Antibody responses induced by SHIV infection are more focused than those induced by soluble native HIV-1 envelope trimers in non-human primates.
The development of an effective human immunodeficiency virus (HIV-1) vaccine is a high global health priority. Soluble native-like HIV-1 envelope glycoprotein trimers (Env), including those based on the SOSIP design, have shown promise as vaccine candidates by inducing neutralizing antibody responses against the autologous virus in animal models. However, to overcome HIV-1's extreme diversity a vaccine needs to induce broadly neutralizing antibodies (bNAbs). Such bNAbs can protect non-human primates (NHPs) and humans from infection. The prototypic BG505 SOSIP.664 immunogen is based on the BG505 env sequence isolated from an HIV-1-infected infant from Kenya who developed a bNAb response. Studying bNAb development during natural HIV-1 infection can inform vaccine design, however, it is unclear to what extent vaccine-induced antibody responses to Env are comparable to those induced by natural infection. Here, we compared Env antibody responses in BG505 SOSIP-immunized NHPs with those in BG505 SHIV-infected NHPs, by analyzing monoclonal antibodies (mAbs). We observed three major differences between BG505 SOSIP immunization and BG505 SHIV infection. First, SHIV infection resulted in more clonal expansion and less antibody diversity compared to SOSIP immunization, likely because of higher and/or prolonged antigenic stimulation and increased antigen diversity during infection. Second, while we retrieved comparatively fewer neutralizing mAbs (NAbs) from SOSIP-immunized animals, these NAbs targeted more diverse epitopes compared to NAbs from SHIV-infected animals. However, none of the NAbs, either elicited by vaccination or infection, showed any breadth. Finally, SOSIP immunization elicited antibodies against the base of the trimer, while infection did not, consistent with the base being placed onto the virus membrane in the latter setting. Together these data provide new insights into the antibody response against BG505 Env during infection and immunization and limitations that need to be overcome to induce better responses after vaccination.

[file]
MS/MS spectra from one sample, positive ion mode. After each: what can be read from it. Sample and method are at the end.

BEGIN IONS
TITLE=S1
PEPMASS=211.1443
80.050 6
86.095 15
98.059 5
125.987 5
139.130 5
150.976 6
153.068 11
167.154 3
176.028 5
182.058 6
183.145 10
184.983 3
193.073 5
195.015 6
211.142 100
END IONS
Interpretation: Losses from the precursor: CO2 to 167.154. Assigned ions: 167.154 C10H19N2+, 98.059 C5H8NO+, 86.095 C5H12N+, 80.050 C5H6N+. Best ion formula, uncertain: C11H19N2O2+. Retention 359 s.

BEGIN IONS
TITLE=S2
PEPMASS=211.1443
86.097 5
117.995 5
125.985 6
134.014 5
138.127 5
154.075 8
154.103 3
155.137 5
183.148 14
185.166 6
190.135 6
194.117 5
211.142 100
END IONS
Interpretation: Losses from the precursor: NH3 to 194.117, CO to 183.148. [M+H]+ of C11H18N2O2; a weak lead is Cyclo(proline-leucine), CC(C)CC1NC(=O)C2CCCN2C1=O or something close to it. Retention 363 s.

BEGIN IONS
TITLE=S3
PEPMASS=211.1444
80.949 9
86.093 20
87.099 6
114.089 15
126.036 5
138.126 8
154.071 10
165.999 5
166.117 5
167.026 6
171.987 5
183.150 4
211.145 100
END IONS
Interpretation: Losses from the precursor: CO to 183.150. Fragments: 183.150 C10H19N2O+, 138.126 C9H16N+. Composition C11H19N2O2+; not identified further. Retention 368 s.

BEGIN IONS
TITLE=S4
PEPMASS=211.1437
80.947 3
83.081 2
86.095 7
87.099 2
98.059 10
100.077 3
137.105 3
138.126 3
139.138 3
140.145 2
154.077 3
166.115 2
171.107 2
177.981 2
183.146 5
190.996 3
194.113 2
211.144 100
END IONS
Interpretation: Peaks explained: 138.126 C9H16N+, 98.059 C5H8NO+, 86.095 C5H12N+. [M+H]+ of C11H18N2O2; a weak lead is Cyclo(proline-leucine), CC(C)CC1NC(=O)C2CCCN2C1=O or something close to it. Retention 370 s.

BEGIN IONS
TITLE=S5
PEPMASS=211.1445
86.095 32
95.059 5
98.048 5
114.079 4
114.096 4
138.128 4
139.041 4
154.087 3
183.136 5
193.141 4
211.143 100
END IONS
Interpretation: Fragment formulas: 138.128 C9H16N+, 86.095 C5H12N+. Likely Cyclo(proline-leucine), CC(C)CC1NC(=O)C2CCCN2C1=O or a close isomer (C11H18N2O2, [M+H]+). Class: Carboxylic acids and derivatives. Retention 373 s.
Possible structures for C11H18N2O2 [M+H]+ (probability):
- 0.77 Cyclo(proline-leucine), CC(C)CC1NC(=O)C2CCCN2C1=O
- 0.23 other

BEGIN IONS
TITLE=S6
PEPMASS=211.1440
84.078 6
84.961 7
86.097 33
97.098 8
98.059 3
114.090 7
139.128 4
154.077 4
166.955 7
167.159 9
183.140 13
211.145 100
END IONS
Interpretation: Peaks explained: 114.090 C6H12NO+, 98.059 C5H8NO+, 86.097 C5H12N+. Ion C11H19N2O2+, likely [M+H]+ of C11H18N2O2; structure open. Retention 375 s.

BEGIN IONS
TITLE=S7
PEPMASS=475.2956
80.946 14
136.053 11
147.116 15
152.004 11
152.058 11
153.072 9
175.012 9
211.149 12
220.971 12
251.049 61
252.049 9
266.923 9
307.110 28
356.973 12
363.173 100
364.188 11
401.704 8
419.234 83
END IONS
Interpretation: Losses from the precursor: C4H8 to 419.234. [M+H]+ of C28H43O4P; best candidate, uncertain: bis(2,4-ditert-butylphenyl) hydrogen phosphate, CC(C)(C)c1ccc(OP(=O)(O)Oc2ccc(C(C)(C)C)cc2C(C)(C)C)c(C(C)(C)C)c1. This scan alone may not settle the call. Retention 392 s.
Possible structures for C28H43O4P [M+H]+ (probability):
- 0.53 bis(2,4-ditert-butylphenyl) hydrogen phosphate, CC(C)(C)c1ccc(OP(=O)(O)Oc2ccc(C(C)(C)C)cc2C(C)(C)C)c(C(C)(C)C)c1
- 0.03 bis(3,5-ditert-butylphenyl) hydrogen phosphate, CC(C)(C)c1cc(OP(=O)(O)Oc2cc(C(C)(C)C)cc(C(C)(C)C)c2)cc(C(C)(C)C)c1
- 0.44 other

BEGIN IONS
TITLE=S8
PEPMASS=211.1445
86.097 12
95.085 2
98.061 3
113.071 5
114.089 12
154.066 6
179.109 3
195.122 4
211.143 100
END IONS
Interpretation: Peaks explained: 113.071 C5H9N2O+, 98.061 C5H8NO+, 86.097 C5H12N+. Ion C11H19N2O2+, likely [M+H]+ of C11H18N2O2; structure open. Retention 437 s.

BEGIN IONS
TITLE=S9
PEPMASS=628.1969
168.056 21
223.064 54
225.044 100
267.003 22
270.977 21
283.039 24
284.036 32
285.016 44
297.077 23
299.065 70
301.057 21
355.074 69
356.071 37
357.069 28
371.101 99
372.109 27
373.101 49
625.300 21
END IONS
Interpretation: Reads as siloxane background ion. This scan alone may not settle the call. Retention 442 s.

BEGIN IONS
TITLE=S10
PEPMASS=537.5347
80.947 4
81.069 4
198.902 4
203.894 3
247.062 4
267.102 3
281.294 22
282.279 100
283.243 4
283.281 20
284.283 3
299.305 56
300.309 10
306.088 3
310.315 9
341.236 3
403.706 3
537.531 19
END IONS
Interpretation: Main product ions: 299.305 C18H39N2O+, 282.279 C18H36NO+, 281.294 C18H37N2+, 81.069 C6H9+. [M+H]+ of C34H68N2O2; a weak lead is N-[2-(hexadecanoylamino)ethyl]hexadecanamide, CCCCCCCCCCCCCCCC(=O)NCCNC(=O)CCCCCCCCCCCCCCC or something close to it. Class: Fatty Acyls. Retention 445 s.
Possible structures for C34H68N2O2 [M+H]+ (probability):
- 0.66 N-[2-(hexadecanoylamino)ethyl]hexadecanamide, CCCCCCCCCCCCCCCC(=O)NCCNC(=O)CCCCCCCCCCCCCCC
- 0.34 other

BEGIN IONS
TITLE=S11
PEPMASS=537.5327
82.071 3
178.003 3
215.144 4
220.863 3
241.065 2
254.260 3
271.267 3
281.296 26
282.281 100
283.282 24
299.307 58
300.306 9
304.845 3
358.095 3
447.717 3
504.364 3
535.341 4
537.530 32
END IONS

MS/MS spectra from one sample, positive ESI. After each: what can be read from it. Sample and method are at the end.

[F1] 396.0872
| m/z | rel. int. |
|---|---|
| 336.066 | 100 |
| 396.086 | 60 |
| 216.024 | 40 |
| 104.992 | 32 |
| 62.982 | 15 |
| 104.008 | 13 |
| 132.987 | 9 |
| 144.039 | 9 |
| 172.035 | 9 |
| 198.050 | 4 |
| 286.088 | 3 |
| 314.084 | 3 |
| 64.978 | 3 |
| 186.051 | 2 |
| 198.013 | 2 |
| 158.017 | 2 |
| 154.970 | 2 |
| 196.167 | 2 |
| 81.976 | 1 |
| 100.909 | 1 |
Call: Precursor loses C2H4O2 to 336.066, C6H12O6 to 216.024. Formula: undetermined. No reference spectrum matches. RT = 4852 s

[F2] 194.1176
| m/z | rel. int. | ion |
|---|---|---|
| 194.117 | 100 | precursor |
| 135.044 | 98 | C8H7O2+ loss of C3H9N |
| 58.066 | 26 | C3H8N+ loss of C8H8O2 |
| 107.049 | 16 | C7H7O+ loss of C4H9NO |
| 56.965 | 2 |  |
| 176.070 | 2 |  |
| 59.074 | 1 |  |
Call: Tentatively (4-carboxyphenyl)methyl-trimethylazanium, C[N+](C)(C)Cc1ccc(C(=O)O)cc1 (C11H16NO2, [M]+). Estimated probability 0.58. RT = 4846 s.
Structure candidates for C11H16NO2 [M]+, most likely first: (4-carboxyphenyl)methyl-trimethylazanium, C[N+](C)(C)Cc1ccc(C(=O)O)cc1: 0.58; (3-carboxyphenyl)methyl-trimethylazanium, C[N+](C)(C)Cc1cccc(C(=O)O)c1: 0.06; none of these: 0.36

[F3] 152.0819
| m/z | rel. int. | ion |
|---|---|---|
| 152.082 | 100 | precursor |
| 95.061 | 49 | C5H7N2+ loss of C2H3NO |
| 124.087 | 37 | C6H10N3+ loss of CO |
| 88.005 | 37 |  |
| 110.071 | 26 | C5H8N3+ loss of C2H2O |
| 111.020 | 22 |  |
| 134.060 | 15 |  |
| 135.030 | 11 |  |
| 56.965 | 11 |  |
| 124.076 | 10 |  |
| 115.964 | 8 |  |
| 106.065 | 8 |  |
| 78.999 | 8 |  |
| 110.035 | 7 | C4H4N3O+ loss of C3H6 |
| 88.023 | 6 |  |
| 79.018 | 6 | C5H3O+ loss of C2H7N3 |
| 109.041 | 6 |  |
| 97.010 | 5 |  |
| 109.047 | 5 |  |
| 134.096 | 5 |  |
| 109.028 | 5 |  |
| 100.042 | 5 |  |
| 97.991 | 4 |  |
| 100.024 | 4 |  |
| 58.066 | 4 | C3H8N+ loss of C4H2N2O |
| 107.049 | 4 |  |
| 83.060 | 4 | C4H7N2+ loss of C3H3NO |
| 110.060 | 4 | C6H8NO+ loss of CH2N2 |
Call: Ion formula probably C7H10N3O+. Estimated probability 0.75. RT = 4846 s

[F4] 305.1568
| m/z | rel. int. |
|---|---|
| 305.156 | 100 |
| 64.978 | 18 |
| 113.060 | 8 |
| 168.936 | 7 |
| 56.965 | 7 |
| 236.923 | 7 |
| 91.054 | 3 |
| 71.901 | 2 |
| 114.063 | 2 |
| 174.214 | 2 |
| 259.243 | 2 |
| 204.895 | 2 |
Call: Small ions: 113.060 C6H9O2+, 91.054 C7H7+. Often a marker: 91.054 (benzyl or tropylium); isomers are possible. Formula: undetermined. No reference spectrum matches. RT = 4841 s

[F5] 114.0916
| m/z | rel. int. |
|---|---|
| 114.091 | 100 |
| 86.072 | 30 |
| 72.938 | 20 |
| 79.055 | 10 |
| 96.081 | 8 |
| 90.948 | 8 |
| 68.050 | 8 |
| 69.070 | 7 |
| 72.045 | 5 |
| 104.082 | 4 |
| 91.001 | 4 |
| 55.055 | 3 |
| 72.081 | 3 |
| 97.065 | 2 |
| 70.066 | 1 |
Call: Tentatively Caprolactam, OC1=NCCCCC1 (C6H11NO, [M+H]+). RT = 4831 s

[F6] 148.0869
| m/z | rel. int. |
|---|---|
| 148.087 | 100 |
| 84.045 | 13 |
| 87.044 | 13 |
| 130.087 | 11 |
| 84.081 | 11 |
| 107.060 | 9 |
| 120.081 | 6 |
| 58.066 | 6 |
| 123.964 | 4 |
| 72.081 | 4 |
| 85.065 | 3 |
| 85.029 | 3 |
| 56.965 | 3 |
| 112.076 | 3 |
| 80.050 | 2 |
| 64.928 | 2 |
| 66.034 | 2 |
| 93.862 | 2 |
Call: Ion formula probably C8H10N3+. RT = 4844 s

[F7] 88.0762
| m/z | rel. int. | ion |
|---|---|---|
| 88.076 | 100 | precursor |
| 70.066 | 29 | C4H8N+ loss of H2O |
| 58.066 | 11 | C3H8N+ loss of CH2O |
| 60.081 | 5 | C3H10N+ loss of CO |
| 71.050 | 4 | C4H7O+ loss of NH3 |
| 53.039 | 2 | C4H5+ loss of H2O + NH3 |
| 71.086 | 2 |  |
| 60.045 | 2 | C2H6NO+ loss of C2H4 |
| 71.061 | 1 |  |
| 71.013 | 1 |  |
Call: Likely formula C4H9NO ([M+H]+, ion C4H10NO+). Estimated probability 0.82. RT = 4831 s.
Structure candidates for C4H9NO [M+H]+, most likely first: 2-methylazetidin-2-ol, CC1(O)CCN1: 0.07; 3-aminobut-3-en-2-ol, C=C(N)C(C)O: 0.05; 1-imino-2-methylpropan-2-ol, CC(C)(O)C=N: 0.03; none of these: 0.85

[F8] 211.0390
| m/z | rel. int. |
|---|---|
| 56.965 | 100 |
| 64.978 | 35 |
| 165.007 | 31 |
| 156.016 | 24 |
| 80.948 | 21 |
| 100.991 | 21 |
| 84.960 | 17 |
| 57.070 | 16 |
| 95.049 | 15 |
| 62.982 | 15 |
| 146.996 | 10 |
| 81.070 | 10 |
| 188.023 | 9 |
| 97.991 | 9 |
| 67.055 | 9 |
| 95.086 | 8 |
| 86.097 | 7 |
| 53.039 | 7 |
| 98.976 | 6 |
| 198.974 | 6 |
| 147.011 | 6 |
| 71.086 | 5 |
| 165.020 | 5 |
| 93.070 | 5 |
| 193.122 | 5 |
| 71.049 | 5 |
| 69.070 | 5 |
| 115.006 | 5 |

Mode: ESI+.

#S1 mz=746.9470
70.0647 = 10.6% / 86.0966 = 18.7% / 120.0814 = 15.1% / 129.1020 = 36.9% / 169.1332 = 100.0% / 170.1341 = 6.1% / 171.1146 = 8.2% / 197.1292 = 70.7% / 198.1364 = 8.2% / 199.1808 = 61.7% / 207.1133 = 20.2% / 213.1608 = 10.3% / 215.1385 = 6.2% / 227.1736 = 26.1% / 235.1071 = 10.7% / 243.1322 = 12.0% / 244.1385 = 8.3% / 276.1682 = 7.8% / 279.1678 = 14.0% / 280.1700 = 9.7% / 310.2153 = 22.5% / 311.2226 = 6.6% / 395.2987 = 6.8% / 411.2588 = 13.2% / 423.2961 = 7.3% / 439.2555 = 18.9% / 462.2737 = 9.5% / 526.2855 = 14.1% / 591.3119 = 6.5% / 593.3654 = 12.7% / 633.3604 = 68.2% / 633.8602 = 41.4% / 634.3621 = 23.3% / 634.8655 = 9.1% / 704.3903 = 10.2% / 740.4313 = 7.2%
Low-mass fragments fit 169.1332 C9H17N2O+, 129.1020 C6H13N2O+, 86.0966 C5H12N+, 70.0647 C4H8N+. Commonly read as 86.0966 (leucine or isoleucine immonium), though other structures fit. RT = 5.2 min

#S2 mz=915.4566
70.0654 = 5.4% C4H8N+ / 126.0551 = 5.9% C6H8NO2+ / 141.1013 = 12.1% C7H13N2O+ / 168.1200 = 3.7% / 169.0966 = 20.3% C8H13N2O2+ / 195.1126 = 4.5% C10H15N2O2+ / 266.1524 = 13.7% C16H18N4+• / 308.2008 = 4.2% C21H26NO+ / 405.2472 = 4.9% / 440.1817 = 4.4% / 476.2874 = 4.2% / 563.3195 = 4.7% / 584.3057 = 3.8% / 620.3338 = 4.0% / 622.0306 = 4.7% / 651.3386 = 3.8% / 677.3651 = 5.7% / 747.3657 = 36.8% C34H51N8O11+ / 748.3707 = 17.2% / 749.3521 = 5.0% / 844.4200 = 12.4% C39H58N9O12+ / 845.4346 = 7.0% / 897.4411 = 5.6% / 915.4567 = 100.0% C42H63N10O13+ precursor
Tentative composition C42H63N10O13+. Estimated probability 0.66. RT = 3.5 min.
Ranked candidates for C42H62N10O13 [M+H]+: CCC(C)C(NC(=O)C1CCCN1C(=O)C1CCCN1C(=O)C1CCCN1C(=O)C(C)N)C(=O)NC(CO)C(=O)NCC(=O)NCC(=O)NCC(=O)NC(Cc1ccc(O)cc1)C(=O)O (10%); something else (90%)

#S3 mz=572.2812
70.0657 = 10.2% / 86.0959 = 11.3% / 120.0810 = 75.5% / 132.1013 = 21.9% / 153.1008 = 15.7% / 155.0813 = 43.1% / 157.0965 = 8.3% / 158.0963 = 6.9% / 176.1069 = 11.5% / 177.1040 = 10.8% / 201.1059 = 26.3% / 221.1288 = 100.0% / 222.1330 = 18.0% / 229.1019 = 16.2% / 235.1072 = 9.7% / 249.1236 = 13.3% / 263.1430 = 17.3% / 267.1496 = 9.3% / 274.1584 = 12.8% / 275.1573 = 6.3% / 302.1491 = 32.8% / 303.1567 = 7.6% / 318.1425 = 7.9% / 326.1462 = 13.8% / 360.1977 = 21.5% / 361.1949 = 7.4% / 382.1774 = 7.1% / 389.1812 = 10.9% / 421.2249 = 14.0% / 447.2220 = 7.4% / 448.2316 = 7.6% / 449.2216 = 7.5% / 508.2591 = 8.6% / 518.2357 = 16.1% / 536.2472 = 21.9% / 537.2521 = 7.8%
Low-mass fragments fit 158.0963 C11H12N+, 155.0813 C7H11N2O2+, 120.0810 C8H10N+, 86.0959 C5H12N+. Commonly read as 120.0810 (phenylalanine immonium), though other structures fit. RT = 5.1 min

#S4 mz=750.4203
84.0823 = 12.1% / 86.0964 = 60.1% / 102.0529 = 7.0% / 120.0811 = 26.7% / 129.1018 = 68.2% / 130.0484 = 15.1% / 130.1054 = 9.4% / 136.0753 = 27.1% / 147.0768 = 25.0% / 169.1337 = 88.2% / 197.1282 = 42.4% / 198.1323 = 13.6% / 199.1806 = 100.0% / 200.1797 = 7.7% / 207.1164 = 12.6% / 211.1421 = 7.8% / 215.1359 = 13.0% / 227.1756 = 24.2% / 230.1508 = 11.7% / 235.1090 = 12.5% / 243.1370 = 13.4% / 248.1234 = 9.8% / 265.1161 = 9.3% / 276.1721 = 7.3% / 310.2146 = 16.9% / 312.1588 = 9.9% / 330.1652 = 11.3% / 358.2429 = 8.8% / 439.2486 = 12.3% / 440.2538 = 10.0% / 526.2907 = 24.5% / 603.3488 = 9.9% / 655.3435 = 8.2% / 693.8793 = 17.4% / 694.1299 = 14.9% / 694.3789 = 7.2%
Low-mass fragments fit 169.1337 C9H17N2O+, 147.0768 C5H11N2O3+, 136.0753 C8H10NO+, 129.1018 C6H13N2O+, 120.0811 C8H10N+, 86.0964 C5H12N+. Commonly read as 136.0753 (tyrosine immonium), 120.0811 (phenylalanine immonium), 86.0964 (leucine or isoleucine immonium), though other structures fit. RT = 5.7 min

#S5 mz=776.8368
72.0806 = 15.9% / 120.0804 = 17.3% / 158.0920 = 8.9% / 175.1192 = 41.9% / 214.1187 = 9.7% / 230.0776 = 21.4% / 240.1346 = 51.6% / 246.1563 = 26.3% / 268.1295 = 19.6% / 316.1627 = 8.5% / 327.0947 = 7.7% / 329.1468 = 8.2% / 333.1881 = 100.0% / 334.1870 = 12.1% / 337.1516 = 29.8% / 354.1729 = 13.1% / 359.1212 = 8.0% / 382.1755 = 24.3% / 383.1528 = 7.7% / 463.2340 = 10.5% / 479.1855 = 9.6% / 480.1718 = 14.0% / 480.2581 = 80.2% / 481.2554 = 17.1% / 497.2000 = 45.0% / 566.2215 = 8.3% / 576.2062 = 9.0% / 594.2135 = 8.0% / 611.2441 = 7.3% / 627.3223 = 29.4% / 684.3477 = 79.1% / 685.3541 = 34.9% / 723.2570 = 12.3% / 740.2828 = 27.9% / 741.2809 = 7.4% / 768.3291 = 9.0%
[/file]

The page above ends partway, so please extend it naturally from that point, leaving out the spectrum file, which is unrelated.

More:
van Schooten, J; van Haaren, MM; Li, H; McCoy, LE; Havenar-Daughton, C; Cottrell, CA; Burger, JA; van der Woude, P; Helgers, LC; Tomris, I; Labranche, CC; Montefiori, DC; Ward, AB; Burton, DR; Moore, JP; Sanders, RW; Crotty, S; Shaw, GM; van Gils, MJ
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